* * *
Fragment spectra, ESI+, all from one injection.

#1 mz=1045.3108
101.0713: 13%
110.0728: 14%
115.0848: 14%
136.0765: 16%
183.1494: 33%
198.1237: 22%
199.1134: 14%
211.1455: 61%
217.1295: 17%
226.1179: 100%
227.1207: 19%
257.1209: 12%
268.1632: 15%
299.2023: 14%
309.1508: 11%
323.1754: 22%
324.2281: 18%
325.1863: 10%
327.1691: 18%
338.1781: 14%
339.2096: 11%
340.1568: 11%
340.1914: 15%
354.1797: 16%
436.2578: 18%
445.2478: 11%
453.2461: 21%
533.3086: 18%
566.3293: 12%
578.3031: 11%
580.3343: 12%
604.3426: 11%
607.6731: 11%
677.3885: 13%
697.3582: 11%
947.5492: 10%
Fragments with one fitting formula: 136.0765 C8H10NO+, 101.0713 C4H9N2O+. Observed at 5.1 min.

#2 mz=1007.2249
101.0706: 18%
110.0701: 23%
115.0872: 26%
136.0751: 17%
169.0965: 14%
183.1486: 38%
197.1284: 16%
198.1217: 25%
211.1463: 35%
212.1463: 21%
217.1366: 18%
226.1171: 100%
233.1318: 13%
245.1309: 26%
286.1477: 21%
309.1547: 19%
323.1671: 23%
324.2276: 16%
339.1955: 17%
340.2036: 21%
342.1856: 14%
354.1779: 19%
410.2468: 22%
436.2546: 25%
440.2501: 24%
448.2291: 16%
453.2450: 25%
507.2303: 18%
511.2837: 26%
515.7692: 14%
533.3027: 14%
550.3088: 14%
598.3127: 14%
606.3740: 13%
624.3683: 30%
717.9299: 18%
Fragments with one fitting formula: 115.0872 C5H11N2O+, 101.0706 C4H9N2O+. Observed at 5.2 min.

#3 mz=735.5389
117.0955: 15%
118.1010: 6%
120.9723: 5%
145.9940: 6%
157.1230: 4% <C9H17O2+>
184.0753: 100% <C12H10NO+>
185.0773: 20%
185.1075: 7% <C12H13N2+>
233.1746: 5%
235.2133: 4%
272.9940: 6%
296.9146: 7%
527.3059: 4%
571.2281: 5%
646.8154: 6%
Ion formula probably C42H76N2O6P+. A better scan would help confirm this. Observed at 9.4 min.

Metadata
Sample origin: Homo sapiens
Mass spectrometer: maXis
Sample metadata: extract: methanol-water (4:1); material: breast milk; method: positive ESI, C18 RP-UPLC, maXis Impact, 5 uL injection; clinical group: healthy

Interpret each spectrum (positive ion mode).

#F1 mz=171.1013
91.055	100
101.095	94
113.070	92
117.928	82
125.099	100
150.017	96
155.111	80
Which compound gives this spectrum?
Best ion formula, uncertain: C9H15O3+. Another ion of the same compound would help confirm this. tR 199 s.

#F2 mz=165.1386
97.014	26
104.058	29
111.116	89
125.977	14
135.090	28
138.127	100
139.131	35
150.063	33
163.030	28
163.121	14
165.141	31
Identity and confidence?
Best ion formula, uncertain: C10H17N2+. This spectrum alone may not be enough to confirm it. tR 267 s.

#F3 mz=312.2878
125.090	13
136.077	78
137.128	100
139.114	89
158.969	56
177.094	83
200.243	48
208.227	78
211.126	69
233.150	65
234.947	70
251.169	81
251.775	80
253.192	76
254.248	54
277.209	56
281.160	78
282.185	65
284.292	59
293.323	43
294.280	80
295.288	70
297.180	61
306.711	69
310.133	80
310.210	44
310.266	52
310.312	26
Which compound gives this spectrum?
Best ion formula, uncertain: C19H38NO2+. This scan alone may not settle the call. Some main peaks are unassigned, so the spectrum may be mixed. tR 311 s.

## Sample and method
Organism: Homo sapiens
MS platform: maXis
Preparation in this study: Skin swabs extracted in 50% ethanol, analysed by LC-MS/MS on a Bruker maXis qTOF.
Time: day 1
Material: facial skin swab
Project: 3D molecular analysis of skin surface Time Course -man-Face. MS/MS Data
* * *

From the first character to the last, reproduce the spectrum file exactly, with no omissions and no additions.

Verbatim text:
Fragment spectra, ESI+, all from one injection.

#1 mz=1045.3108
101.0713: 13%
110.0728: 14%
115.0848: 14%
136.0765: 16%
183.1494: 33%
198.1237: 22%
199.1134: 14%
211.1455: 61%
217.1295: 17%
226.1179: 100%
227.1207: 19%
257.1209: 12%
268.1632: 15%
299.2023: 14%
309.1508: 11%
323.1754: 22%
324.2281: 18%
325.1863: 10%
327.1691: 18%
338.1781: 14%
339.2096: 11%
340.1568: 11%
340.1914: 15%
354.1797: 16%
436.2578: 18%
445.2478: 11%
453.2461: 21%
533.3086: 18%
566.3293: 12%
578.3031: 11%
580.3343: 12%
604.3426: 11%
607.6731: 11%
677.3885: 13%
697.3582: 11%
947.5492: 10%
Fragments with one fitting formula: 136.0765 C8H10NO+, 101.0713 C4H9N2O+. Observed at 5.1 min.

#2 mz=1007.2249
101.0706: 18%
110.0701: 23%
115.0872: 26%
136.0751: 17%
169.0965: 14%
183.1486: 38%
197.1284: 16%
198.1217: 25%
211.1463: 35%
212.1463: 21%
217.1366: 18%
226.1171: 100%
233.1318: 13%
245.1309: 26%
286.1477: 21%
309.1547: 19%
323.1671: 23%
324.2276: 16%
339.1955: 17%
340.2036: 21%
342.1856: 14%
354.1779: 19%
410.2468: 22%
436.2546: 25%
440.2501: 24%
448.2291: 16%
453.2450: 25%
507.2303: 18%
511.2837: 26%
515.7692: 14%
533.3027: 14%
550.3088: 14%
598.3127: 14%
606.3740: 13%
624.3683: 30%
717.9299: 18%
Fragments with one fitting formula: 115.0872 C5H11N2O+, 101.0706 C4H9N2O+. Observed at 5.2 min.

#3 mz=735.5389
117.0955: 15%
118.1010: 6%
120.9723: 5%
145.9940: 6%
157.1230: 4% <C9H17O2+>
184.0753: 100% <C12H10NO+>
185.0773: 20%
185.1075: 7% <C12H13N2+>
233.1746: 5%
235.2133: 4%
272.9940: 6%
296.9146: 7%
527.3059: 4%
571.2281: 5%
646.8154: 6%
Ion formula probably C42H76N2O6P+. A better scan would help confirm this. Observed at 9.4 min.

Metadata
Sample origin: Homo sapiens
Mass spectrometer: maXis
Sample metadata: extract: methanol-water (4:1); material: breast milk; method: positive ESI, C18 RP-UPLC, maXis Impact, 5 uL injection; clinical group: healthy

Interpret each spectrum (positive ion mode).

#F1 mz=171.1013
91.055	100
101.095	94
113.070	92
117.928	82
125.099	100
150.017	96
155.111	80
Which compound gives this spectrum?
Best ion formula, uncertain: C9H15O3+. Another ion of the same compound would help confirm this. tR 199 s.

#F2 mz=165.1386
97.014	26
104.058	29
111.116	89
125.977	14
135.090	28
138.127	100
139.131	35
150.063	33
163.030	28
163.121	14
165.141	31
Identity and confidence?
Best ion formula, uncertain: C10H17N2+. This spectrum alone may not be enough to confirm it. tR 267 s.

#F3 mz=312.2878
125.090	13
136.077	78
137.128	100
139.114	89
158.969	56
177.094	83
200.243	48
208.227	78
211.126	69
233.150	65
234.947	70
251.169	81
251.775	80
253.192	76
254.248	54
277.209	56
281.160	78
282.185	65
284.292	59
293.323	43
294.280	80
295.288	70
297.180	61
306.711	69
310.133	80
310.210	44
310.266	52
310.312	26
Which compound gives this spectrum?
Best ion formula, uncertain: C19H38NO2+. This scan alone may not settle the call. Some main peaks are unassigned, so the spectrum may be mixed. tR 311 s.

## Sample and method
Organism: Homo sapiens
MS platform: maXis
Preparation in this study: Skin swabs extracted in 50% ethanol, analysed by LC-MS/MS on a Bruker maXis qTOF.
Time: day 1
Material: facial skin swab
Project: 3D molecular analysis of skin surface Time Course -man-Face. MS/MS Data